Paula graduated in Biology at the University of Porto (1994) and did her Master thesis on Molecular Genetics at the University of Minho (1999). In 2002 concluded her PhD in Biological Sciences at University of Minho. Paula was a visiting scientist at the Department of Biological Sciences, Columbia University, New York, USA and at the Department of Neurology, Miami University, Florida, USA. Since 2002, Paula is an Associate Professor at School of Medicine and a Principal Investigator at the Health and Life Sciences Research Institute (ICVS), School of Medicine, University of Minho. Paula was a pioneer on the study of programmed cell death in yeast and fungi and was one of the organizers of the 1st and the 11th International Meeting on Yeast Apoptosis. She has developed work in studying the mechanisms of programmed cell death in yeast and their link with autophagy and aging. Paula Ludovico is author or co-author of more than 56 publications in international Journals, 5 book chapters and participated as oral presenter/poster presenter in more than 50 International meetings related with the field. She has also been acting as referee for more than 20 international journals.
University of Ottawa
Ottawa, QC, Canada
Lynn Megeney is a Senior Scientist at the Sprott Centre for Stem Cell Research, at the Ottawa Hospital Research Institute, and he also holds academic appointments as Professor in the Dept. of Medicine (Division of Cardiology) and the Dept. of Cellular and Molecular Medicine at the University of Ottawa. Research from the Megeney group has had global impact in an area of basic cellular biology. Specifically, his group discovered that cell death or cell suicide pathways play vital roles in normal biologic processes such as stem cell differentiation and proteostasis. More recently, studies from the Megeney lab have shown that these same apoptotic proteins and pathways act as potent regulatory or mitigating factors in human disease. His laboratory is supported by provincial, national and international funding agencies and he has been the recipient of numerous awards and honors including the Mach Gaennslen Chair in Cardiac Research from 2005 to 2011 and an International Fellowship from the Chinese Academy of Sciences. In addition to his academic work, he maintains a keen interest in translational science and commercialization efforts, serving as a scientific founder of three biotechnology companies.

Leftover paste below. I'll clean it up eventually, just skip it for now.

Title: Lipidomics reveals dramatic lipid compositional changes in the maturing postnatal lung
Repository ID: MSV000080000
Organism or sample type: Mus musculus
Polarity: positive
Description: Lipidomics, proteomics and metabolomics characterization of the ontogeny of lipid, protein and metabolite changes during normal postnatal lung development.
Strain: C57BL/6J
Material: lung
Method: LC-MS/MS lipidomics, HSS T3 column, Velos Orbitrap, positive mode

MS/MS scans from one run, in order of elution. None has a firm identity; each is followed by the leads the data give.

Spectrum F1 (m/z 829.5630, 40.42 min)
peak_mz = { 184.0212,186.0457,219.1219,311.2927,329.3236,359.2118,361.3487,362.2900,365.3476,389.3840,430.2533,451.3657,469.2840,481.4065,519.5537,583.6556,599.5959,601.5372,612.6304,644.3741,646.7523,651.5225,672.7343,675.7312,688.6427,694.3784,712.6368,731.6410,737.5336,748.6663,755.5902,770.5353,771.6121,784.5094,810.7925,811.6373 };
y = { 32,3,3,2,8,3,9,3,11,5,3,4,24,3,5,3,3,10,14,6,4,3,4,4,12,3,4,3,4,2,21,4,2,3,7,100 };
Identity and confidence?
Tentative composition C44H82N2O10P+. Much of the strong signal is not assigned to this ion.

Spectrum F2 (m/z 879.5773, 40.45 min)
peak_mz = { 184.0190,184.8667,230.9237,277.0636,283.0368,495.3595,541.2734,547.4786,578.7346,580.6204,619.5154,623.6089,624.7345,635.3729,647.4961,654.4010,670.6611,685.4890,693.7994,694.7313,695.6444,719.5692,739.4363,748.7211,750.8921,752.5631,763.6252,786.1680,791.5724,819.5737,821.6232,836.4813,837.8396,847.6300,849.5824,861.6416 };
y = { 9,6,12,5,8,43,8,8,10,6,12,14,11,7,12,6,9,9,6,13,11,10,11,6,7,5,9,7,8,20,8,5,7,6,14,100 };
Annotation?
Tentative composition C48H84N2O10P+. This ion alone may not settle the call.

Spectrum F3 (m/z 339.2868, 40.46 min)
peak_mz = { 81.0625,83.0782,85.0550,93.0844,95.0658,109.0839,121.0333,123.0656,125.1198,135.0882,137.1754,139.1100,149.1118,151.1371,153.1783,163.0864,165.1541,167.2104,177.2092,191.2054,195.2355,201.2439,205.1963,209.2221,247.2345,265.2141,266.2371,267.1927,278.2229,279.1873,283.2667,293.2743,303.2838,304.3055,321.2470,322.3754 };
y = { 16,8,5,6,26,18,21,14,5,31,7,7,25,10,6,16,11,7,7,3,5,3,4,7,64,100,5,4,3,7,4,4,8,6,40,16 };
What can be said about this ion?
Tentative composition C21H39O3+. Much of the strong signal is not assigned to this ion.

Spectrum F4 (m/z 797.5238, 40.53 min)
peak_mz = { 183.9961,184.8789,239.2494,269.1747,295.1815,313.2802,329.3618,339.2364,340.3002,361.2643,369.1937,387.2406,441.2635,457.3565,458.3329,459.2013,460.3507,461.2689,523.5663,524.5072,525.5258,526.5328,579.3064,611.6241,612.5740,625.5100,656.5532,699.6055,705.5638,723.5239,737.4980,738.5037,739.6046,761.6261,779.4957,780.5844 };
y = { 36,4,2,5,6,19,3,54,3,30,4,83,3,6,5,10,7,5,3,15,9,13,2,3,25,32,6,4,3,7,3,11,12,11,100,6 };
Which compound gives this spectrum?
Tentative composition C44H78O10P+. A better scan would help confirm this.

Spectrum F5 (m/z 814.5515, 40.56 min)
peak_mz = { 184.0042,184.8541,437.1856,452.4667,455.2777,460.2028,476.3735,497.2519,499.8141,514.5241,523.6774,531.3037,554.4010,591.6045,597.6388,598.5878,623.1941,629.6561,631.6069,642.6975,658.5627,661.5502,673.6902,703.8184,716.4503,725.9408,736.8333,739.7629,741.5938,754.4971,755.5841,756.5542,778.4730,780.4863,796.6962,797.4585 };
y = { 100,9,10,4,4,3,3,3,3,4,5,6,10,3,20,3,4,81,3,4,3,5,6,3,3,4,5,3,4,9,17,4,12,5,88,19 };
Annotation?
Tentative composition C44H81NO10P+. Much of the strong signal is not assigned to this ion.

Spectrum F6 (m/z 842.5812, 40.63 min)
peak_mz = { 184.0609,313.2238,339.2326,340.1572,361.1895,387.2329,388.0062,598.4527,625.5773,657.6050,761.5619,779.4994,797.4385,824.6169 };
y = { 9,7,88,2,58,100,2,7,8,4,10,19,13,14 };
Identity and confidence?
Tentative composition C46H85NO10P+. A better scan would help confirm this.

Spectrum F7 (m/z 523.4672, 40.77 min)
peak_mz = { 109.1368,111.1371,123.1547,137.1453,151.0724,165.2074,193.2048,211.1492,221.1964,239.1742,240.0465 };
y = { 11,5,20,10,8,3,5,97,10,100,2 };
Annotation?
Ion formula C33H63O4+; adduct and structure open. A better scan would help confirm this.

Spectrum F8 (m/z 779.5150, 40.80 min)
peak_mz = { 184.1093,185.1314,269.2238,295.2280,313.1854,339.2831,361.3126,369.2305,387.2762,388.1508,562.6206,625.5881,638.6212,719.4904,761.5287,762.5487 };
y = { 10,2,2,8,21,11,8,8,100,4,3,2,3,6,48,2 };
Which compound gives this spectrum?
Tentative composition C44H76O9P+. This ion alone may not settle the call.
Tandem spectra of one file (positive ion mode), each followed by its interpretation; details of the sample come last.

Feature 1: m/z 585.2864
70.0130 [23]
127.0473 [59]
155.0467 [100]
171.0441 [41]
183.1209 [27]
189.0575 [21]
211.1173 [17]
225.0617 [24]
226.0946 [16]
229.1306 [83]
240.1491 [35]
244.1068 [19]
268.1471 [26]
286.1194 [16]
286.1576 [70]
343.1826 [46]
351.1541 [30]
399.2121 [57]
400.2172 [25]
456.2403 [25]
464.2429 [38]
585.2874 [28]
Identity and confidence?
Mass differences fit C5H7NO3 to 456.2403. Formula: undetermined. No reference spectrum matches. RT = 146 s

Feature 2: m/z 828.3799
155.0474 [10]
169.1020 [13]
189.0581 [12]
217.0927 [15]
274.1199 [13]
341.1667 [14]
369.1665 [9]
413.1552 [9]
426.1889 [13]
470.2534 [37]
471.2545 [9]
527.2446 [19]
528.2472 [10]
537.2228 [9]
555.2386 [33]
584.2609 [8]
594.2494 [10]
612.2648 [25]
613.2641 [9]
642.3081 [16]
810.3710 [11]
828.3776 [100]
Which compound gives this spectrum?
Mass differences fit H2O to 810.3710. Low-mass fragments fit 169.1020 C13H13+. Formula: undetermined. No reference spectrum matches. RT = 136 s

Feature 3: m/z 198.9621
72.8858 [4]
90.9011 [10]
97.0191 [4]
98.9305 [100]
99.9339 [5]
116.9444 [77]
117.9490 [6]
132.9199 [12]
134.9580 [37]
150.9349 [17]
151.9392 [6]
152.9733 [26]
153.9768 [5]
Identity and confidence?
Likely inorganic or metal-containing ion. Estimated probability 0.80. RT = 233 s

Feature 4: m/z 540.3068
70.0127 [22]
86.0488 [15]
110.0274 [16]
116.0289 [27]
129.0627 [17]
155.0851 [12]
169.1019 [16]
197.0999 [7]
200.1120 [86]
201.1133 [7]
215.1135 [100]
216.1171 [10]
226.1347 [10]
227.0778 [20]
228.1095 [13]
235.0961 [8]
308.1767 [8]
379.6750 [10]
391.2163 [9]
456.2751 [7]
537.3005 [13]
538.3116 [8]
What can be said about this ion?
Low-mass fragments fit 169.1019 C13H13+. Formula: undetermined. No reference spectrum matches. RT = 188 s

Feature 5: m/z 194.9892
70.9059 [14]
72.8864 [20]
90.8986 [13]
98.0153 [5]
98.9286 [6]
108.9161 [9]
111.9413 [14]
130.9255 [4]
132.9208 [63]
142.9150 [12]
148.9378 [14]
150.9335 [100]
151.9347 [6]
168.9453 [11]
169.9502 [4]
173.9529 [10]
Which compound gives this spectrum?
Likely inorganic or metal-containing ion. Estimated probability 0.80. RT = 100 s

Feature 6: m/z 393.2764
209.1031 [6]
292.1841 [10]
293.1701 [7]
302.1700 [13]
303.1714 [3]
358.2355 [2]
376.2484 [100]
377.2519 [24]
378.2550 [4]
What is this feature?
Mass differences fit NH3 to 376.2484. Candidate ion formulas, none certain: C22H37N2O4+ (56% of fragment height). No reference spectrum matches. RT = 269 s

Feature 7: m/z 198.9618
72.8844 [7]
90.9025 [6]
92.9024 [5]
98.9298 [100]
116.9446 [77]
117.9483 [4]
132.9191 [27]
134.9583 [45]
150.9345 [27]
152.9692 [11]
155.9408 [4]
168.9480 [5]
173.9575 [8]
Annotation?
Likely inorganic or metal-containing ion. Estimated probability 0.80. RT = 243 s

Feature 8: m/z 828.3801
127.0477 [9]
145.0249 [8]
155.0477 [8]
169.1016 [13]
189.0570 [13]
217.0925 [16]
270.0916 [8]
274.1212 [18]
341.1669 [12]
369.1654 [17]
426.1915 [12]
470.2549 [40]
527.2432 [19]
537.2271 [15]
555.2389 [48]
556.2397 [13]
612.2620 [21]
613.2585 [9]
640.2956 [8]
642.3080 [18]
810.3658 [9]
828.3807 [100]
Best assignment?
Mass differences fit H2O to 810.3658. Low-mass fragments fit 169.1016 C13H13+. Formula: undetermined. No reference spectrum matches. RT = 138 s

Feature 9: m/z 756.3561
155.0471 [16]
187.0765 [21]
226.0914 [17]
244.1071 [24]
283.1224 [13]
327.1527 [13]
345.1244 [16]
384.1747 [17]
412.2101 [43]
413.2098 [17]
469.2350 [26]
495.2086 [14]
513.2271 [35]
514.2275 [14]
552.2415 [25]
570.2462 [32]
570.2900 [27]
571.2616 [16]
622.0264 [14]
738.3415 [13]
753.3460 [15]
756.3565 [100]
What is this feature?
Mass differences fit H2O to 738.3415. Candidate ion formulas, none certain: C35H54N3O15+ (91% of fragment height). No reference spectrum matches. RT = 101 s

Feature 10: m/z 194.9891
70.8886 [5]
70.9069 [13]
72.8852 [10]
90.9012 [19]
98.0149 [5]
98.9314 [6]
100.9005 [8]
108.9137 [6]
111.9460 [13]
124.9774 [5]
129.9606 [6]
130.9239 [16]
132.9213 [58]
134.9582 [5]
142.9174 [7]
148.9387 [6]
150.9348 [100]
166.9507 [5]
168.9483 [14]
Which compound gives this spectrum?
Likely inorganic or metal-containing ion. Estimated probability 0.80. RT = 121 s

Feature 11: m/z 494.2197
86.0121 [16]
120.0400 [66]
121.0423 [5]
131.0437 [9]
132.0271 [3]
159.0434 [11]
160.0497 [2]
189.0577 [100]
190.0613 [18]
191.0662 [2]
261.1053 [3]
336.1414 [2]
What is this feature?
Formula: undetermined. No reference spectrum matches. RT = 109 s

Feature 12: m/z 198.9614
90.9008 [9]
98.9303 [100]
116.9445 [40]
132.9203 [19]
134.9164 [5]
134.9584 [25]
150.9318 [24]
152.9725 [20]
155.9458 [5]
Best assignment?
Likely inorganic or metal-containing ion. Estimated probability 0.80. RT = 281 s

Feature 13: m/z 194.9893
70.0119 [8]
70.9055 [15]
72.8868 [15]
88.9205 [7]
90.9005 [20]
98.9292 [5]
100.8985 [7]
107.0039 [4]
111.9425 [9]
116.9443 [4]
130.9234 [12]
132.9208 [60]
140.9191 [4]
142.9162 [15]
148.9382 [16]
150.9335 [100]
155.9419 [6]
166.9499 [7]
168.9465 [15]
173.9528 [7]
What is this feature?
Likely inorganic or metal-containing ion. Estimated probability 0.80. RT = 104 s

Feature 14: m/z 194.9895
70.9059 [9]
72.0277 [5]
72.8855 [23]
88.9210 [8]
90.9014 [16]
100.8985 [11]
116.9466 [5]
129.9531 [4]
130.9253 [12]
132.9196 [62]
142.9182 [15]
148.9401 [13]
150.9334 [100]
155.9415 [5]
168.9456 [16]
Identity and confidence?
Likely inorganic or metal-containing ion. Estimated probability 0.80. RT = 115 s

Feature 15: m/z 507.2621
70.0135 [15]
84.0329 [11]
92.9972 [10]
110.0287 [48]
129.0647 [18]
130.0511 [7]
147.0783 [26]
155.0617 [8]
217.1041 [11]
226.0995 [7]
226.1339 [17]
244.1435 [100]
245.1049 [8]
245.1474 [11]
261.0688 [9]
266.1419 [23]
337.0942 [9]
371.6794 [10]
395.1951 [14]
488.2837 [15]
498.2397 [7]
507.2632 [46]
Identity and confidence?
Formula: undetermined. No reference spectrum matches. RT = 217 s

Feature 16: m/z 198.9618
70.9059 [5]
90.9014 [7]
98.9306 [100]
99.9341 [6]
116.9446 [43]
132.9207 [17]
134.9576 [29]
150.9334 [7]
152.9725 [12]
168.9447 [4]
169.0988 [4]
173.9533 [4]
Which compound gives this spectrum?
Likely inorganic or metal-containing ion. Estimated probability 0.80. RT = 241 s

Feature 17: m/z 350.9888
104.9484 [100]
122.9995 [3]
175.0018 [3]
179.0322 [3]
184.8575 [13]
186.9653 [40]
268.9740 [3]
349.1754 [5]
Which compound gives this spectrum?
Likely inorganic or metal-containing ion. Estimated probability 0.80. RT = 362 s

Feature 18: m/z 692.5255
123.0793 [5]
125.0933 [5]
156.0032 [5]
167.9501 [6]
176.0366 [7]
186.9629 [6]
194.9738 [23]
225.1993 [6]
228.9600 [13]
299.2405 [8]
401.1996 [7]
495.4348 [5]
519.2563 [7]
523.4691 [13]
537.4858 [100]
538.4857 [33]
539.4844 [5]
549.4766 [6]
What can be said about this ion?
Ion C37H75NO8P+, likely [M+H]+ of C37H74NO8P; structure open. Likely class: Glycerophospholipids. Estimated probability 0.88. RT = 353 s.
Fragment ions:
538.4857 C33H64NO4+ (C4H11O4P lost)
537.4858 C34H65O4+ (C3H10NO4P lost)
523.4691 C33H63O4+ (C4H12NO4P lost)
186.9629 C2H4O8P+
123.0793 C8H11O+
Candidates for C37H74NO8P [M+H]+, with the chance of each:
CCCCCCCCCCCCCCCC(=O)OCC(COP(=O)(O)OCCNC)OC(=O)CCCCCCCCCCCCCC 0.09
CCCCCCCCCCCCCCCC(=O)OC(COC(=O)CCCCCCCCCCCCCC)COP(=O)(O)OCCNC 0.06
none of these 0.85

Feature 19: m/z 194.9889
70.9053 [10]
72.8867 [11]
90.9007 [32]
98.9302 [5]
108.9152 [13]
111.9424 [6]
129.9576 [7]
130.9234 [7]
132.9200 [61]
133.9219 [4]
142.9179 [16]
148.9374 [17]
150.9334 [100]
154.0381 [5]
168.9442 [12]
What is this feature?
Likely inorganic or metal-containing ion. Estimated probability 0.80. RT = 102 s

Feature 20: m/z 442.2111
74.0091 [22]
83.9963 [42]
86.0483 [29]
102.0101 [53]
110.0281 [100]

University Medical Center Goettingen
Prof. Tiago Outeiro graduated in Biochemistry at the University of Porto and was an Erasmus student at the University of Leeds in the UK. Prof. Outeiro did his PhD thesis at the Whitehead Institute for Biomedical research – MIT and worked as a Research Scientist at FoldRx Pharmaceuticals as a Research Scientist and Consultant. Prof. Outeiro was a Postdoctoral Research Fellow in the Department of Neurology of the Massachusetts General Hospital – Harvard Medical School where he focused on the study of Neurodegenerative disorders such as Parkinson’s and Alzheimer’s disease. Prof. Outeiro directed the Cell and Molecular Neuroscience Unit at IMM, Lisbon, from 2007 to 2014, and is currently Full Professor and the Director of the Department of Neurodegeneration and Neurorestoration at the University Medical Center Goettingen, in Germany. Prof. Outeiro has authored >130 research articles in international journals and participates in various international collaborative projects with the aim of identifying the molecular basis of neurodegenerative disorders such as Alzheimer’s and Parkinson’s disease.
Chalmers University of Technology
Dina Petranovic has a background in molecular biology from Zagreb University (1994-1999, Croatia), PhD in molecular microbiology from Paris University XI (2000-2004, France), two postdocs from Danish Technical University (2004-2007, Denmark) in microbial genetics and microbial biotechnology and sabbatical from Lindquist Lab at MIT (2012, USA). Dina has been an assistant (2008-2012) and then associate professor (since 2012) at Chalmers University of Technology, in Göteborg, Sweden.
Dina used to work with G+ bacteria and signal transduction mediated by phosphorelay (PTS) and protein-phosphorylation. Since 2007 she has been focusing on yeast Saccharomyces cerevisiae and how to use it to study proteostasis management. Her interest is to figure out how and why expression of some proteins that are not inherently toxic can damage the cell, and what is the fate of the cell in such circumstances. The proteins that she is interested in can have different origin and applications, for example she uses a fungal industrial enzyme (α-amylase) to study how secreting a large protein induces stress in the secretory pathway and how that influences the cell stress responses and eventually cell fate. She also uses other proteins, for example human insulin precursor, human globin proteins (hemoglobin, myoglobin, neuroglobin), human amyloid-β peptide (involved in Alzheimer’s disease) and human mutant ubiquitin. This approach is helping to learn about the fundamental roles of these proteins in vivo, the cell stress responses and additionally find engineering targets to use the yeast cell as a factory for production of proteins.
In her work Dina uses molecular and cell biology tools and approaches, microscopy, physiological characterizations, omics analyses, modeling and bioinformatics.
For more information please visit www.sysbio.se .
University of Utah
Salt Lake City, UT, USA